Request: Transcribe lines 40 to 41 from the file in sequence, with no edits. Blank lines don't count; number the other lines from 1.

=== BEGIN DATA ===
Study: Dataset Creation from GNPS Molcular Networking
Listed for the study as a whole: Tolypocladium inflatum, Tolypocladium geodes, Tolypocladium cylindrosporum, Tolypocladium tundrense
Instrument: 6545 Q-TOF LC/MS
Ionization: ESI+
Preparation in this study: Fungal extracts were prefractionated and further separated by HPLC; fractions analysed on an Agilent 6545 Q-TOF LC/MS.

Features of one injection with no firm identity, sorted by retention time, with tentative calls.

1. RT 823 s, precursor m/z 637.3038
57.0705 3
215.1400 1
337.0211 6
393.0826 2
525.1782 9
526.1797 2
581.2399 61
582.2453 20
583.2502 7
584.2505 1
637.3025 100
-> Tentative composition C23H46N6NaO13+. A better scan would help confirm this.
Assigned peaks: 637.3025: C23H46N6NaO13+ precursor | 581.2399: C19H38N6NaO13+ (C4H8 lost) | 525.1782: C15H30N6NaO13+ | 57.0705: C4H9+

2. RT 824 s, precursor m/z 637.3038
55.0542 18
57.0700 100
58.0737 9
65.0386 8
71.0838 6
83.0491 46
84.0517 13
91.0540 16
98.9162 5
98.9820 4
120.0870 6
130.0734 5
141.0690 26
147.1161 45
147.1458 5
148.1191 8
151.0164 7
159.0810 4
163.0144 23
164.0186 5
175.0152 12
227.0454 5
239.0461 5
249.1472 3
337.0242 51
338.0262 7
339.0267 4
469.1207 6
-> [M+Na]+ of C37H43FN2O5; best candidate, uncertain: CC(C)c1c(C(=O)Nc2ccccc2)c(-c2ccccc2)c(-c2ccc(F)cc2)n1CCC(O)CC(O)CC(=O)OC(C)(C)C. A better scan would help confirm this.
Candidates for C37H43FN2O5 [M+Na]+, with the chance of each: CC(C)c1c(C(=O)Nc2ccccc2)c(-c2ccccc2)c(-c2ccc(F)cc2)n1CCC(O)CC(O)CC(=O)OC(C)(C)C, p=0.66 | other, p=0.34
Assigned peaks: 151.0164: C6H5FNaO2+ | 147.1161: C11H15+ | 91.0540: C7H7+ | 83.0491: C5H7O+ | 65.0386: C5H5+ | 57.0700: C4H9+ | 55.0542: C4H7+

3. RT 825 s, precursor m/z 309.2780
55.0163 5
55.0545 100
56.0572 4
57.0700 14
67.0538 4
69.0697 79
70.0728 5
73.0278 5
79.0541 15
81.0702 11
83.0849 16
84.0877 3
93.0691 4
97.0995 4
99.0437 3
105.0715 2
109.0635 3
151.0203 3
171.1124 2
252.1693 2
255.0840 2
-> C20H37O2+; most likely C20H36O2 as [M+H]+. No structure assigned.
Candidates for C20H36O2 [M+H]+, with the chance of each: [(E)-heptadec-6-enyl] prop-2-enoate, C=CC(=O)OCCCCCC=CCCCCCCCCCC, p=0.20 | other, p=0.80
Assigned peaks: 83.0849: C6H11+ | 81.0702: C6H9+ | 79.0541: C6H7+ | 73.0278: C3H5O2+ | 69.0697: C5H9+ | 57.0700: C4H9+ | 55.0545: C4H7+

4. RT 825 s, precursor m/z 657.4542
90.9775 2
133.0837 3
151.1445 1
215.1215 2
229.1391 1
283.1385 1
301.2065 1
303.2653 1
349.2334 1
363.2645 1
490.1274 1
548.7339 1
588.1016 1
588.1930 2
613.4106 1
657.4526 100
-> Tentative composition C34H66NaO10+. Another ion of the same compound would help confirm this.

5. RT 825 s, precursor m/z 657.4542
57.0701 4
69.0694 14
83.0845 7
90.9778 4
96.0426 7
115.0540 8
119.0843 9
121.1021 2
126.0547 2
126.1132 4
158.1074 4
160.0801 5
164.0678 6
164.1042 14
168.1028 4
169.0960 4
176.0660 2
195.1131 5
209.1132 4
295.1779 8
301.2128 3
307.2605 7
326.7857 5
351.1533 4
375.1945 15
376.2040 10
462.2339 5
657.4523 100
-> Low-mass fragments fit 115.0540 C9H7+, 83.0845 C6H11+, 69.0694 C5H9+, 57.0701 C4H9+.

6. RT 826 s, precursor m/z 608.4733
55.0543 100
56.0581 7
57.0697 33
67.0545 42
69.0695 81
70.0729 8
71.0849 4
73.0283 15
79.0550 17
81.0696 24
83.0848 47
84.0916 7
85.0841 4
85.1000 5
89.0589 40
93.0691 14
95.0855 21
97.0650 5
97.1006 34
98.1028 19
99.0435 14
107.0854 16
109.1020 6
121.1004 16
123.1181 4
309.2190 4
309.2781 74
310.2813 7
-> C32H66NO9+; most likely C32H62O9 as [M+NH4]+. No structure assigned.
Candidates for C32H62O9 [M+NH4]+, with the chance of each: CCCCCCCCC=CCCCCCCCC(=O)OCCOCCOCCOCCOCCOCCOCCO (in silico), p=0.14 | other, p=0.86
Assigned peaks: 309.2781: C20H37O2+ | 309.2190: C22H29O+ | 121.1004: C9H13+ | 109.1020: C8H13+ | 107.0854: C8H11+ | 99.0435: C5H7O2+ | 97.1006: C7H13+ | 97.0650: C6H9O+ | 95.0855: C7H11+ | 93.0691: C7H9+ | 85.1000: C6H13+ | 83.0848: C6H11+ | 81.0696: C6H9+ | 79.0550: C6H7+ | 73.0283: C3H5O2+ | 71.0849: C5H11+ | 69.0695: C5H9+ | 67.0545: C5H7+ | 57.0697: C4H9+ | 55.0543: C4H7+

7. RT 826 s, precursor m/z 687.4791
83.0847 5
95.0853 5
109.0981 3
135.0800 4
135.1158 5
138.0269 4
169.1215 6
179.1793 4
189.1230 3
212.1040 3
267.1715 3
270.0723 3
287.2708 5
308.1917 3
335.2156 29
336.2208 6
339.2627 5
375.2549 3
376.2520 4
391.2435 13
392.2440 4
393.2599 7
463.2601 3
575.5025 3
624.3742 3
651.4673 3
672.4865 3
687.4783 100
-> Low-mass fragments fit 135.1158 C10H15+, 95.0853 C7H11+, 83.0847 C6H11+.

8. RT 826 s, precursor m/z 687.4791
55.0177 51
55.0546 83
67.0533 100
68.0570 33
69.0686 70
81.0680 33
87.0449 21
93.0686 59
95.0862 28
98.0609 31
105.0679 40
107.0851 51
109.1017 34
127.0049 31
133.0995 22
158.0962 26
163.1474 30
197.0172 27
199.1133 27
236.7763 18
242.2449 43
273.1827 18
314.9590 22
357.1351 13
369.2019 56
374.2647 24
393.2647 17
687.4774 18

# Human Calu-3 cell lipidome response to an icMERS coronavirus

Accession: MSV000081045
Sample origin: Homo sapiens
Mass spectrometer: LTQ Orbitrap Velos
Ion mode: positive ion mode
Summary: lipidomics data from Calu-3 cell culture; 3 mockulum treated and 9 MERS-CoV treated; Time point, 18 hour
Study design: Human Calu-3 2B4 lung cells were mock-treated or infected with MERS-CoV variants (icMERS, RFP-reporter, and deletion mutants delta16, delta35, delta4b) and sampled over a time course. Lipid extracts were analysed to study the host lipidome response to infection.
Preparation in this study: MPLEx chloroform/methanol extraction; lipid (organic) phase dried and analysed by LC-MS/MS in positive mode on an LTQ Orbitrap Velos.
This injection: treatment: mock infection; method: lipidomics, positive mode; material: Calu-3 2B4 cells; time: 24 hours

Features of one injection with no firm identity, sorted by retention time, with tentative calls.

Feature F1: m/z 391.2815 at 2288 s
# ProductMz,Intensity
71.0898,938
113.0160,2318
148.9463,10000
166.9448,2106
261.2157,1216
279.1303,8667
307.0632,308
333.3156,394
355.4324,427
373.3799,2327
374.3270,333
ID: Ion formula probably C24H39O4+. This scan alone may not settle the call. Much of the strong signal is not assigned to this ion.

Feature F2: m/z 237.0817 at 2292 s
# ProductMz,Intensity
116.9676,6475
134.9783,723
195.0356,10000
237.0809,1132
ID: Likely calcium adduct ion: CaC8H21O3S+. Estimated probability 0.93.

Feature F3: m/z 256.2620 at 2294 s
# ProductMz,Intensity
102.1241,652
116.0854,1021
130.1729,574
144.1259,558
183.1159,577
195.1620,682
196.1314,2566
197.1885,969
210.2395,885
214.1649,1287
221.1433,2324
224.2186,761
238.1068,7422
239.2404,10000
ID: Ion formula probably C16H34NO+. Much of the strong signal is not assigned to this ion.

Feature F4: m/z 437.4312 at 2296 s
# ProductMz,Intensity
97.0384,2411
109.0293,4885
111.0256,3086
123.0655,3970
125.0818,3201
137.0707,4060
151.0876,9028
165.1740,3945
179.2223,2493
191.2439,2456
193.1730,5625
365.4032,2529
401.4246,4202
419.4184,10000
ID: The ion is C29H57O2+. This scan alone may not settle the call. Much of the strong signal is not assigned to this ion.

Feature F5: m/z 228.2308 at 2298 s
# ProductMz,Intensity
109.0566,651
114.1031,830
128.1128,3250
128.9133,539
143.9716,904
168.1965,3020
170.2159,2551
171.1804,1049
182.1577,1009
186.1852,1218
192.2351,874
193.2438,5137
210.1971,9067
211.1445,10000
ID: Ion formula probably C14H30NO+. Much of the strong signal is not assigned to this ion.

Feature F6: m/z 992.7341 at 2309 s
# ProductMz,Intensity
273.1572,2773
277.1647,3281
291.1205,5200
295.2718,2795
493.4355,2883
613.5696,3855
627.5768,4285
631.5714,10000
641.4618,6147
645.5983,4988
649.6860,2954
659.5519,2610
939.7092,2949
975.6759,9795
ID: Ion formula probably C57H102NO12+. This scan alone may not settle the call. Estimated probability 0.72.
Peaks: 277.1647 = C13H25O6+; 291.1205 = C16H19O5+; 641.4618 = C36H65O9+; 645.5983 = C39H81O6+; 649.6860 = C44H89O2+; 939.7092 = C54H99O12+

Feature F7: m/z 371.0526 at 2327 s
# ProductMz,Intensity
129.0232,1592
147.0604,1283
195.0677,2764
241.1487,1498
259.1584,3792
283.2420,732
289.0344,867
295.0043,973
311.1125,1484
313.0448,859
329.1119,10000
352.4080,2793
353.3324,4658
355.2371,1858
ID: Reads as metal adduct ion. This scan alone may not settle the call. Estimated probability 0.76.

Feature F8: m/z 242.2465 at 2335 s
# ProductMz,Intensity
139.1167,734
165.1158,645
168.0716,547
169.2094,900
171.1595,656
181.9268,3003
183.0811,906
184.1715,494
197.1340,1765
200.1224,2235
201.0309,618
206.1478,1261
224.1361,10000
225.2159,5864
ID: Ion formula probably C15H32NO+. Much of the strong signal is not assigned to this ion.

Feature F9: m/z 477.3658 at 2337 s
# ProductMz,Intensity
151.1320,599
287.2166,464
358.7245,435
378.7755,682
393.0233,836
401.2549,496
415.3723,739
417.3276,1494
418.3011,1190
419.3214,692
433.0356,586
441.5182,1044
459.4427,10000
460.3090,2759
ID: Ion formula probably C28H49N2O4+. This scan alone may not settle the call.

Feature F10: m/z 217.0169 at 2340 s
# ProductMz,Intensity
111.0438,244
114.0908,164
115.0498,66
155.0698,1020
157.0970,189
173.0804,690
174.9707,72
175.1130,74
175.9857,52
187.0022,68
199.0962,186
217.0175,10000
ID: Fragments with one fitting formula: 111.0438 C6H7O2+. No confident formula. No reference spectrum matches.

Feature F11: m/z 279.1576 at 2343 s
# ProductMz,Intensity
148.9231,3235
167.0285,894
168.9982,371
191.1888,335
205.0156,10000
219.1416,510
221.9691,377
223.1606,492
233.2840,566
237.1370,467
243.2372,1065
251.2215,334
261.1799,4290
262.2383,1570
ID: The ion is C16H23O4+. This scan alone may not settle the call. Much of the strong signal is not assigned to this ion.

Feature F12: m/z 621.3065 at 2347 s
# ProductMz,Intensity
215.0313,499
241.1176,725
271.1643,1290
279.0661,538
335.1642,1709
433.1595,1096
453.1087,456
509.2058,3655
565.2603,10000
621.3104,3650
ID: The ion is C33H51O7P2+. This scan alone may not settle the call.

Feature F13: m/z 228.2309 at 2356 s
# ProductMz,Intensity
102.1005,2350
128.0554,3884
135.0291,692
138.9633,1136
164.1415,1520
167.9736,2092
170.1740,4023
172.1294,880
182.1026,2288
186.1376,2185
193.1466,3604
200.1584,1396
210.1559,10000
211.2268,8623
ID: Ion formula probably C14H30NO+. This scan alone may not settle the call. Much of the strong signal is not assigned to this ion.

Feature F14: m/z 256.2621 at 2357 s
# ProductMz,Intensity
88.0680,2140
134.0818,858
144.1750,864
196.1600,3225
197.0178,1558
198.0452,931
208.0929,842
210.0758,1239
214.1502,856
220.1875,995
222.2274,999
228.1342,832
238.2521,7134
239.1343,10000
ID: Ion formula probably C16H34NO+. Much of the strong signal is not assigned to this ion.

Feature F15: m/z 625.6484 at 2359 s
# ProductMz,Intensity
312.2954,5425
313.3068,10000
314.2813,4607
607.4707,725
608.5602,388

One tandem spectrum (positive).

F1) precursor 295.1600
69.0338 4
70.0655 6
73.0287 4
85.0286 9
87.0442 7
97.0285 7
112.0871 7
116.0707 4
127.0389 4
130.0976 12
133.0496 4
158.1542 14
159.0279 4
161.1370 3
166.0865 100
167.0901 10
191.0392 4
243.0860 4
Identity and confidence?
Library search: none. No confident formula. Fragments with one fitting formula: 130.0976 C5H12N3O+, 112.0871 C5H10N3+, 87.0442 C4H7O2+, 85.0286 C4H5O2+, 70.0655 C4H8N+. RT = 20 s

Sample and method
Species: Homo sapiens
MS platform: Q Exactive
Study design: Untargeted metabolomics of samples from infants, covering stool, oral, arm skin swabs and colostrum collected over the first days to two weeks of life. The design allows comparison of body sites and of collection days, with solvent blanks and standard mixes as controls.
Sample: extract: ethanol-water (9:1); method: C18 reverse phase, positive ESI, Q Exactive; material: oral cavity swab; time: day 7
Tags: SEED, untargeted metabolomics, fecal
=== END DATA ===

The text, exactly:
163.0144 23
164.0186 5